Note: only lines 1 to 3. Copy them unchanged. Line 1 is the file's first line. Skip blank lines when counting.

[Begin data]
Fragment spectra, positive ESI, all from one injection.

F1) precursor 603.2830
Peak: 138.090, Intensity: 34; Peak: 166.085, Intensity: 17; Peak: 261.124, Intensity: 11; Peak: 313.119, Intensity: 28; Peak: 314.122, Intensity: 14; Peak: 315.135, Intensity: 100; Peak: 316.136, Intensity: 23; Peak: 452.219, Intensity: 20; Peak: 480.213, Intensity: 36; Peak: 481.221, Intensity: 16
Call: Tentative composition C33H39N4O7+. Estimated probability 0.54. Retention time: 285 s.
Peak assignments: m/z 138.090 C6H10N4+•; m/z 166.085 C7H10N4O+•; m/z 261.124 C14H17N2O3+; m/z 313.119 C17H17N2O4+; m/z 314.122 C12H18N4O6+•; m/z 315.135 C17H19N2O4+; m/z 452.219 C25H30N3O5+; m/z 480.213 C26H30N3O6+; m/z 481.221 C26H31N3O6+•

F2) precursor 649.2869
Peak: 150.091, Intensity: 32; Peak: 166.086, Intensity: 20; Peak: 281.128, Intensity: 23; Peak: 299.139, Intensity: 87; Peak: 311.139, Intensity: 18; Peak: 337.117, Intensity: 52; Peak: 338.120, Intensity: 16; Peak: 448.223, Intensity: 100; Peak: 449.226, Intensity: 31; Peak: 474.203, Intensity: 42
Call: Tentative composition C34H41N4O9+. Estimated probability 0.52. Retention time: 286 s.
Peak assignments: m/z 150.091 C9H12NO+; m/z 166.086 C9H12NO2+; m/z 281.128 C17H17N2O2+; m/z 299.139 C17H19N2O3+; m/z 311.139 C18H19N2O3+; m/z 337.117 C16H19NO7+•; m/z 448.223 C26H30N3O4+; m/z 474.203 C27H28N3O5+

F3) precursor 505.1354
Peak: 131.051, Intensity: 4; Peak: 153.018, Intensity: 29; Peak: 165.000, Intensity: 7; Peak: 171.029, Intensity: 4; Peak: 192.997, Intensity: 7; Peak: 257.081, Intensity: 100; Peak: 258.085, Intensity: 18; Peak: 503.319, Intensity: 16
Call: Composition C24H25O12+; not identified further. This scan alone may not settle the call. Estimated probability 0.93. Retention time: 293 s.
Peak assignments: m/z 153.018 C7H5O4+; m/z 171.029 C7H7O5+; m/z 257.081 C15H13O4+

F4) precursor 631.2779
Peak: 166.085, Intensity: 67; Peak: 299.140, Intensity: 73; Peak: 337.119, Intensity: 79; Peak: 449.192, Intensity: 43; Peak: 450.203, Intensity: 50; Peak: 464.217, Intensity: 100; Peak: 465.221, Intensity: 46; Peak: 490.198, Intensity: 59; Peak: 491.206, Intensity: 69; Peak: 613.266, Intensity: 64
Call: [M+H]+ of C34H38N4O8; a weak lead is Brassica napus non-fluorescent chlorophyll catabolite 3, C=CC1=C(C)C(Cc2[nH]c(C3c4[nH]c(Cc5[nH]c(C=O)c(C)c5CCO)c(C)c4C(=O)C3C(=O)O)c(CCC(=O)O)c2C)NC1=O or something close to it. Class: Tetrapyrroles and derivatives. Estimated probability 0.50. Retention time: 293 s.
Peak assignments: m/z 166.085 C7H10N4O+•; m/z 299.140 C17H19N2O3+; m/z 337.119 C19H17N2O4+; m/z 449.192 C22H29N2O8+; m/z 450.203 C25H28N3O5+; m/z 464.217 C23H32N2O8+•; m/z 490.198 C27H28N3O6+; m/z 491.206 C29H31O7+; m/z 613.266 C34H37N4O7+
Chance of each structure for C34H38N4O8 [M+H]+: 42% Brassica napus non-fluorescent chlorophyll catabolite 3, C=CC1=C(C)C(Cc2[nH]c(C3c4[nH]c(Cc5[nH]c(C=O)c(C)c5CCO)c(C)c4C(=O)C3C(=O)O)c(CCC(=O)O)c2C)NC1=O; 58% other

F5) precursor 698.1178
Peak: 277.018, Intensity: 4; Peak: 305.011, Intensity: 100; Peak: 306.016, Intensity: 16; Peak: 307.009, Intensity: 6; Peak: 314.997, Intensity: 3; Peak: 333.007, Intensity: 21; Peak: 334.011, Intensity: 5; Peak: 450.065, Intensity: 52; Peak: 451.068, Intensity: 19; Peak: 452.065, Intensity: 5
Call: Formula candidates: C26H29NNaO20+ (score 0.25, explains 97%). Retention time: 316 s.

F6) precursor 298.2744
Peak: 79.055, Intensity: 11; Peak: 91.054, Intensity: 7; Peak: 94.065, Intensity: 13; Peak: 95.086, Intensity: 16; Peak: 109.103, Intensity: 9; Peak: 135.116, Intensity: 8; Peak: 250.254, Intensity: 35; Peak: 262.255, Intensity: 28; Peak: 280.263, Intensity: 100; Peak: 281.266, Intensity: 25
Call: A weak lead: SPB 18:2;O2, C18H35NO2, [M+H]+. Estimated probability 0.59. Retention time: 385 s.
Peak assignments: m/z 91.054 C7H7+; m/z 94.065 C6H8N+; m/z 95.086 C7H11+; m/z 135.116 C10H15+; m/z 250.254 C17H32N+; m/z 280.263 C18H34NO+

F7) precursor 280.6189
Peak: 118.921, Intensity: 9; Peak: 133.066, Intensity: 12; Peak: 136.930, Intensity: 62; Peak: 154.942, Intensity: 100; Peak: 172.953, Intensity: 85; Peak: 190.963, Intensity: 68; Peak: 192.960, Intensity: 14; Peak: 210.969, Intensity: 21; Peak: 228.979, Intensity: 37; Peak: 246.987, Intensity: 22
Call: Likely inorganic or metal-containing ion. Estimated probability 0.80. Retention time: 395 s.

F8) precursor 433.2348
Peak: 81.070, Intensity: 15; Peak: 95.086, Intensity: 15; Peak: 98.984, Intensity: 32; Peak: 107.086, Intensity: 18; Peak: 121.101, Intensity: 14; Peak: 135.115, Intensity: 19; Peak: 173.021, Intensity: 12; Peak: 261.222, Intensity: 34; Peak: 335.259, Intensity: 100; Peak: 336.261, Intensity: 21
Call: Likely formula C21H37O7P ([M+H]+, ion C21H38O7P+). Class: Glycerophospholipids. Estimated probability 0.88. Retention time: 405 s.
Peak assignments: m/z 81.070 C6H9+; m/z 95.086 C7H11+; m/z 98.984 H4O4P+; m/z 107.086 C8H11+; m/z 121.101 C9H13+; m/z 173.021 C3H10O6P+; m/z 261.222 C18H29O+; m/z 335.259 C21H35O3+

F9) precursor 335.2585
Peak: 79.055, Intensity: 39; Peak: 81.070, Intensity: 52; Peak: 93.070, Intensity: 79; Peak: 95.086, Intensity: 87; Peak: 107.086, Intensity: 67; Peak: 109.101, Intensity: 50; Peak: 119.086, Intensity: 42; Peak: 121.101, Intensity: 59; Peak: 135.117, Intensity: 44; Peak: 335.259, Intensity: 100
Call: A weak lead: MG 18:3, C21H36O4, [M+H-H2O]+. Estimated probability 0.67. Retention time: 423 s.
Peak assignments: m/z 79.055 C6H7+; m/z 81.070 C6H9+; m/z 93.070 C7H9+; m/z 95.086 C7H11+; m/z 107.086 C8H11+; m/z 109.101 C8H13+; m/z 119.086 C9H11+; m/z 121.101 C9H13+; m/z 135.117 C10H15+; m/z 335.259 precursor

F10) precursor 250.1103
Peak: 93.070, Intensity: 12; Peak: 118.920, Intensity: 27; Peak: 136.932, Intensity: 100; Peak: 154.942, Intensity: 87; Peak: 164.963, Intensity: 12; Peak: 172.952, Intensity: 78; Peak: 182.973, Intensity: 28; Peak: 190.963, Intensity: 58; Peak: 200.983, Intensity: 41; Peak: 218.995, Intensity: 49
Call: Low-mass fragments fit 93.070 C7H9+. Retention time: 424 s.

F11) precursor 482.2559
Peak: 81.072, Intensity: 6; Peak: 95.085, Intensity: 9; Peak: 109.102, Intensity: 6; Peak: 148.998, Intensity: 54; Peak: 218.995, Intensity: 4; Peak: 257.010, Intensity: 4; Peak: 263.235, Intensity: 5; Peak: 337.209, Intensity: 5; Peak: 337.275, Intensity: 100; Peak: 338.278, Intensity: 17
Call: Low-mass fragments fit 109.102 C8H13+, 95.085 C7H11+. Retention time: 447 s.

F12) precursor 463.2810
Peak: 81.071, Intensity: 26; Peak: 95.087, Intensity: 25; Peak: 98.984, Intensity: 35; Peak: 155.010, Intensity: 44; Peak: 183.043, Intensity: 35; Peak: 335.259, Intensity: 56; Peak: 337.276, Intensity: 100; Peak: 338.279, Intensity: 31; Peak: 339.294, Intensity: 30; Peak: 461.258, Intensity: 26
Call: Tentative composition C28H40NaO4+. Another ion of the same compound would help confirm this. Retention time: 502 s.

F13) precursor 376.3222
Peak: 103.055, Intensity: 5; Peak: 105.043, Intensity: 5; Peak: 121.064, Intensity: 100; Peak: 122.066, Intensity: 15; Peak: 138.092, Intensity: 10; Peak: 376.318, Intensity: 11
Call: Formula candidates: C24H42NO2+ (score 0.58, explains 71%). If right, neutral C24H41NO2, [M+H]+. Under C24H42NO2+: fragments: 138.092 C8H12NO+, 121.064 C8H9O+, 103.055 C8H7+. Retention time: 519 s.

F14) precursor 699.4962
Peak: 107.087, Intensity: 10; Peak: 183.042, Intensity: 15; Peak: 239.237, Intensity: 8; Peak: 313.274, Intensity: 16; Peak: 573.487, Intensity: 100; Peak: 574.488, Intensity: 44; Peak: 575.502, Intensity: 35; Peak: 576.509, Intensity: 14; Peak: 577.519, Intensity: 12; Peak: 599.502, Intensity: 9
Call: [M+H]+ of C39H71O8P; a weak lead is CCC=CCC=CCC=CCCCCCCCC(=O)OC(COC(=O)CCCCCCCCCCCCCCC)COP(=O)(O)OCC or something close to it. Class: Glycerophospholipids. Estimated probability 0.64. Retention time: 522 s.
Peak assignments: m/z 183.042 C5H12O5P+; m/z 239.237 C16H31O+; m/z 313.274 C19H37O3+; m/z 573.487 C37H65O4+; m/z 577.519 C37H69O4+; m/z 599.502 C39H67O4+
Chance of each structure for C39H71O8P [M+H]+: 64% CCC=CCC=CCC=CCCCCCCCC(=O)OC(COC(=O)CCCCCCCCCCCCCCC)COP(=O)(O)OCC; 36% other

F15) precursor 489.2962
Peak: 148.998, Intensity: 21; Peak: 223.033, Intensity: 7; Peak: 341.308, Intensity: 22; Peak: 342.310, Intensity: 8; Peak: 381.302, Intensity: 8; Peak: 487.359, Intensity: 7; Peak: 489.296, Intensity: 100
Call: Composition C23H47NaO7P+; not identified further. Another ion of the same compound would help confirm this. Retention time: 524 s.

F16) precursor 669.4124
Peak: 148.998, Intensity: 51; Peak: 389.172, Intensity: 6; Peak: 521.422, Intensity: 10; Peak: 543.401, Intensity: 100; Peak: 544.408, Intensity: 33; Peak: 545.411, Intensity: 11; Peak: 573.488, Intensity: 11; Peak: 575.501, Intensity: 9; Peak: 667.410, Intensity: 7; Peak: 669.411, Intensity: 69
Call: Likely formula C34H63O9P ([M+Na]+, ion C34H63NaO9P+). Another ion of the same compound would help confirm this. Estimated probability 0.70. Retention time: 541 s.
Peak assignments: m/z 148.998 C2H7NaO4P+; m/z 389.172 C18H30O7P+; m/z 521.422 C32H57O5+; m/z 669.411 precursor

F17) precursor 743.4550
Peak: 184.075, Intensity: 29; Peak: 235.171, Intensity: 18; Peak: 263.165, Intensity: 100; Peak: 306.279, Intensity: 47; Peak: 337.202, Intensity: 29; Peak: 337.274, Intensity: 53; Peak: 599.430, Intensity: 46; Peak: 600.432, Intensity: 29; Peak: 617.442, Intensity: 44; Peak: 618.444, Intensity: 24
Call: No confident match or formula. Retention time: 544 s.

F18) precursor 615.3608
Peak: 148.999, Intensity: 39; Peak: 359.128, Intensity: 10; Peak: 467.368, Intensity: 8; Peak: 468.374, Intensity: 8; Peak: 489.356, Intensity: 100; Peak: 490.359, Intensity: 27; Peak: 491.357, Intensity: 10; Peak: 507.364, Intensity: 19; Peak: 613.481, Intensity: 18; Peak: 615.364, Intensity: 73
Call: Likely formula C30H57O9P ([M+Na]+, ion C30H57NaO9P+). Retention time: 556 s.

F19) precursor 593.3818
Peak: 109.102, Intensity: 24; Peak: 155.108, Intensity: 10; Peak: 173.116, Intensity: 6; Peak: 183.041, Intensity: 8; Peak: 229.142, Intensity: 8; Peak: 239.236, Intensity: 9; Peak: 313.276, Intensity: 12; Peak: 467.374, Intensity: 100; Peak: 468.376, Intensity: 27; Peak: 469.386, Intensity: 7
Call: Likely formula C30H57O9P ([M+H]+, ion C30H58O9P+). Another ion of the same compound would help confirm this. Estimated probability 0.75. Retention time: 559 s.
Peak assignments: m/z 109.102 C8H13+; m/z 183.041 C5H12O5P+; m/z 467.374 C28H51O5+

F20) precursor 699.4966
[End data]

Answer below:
Fragment spectra, positive ESI, all from one injection.

F1) precursor 603.2830
Peak: 138.090, Intensity: 34; Peak: 166.085, Intensity: 17; Peak: 261.124, Intensity: 11; Peak: 313.119, Intensity: 28; Peak: 314.122, Intensity: 14; Peak: 315.135, Intensity: 100; Peak: 316.136, Intensity: 23; Peak: 452.219, Intensity: 20; Peak: 480.213, Intensity: 36; Peak: 481.221, Intensity: 16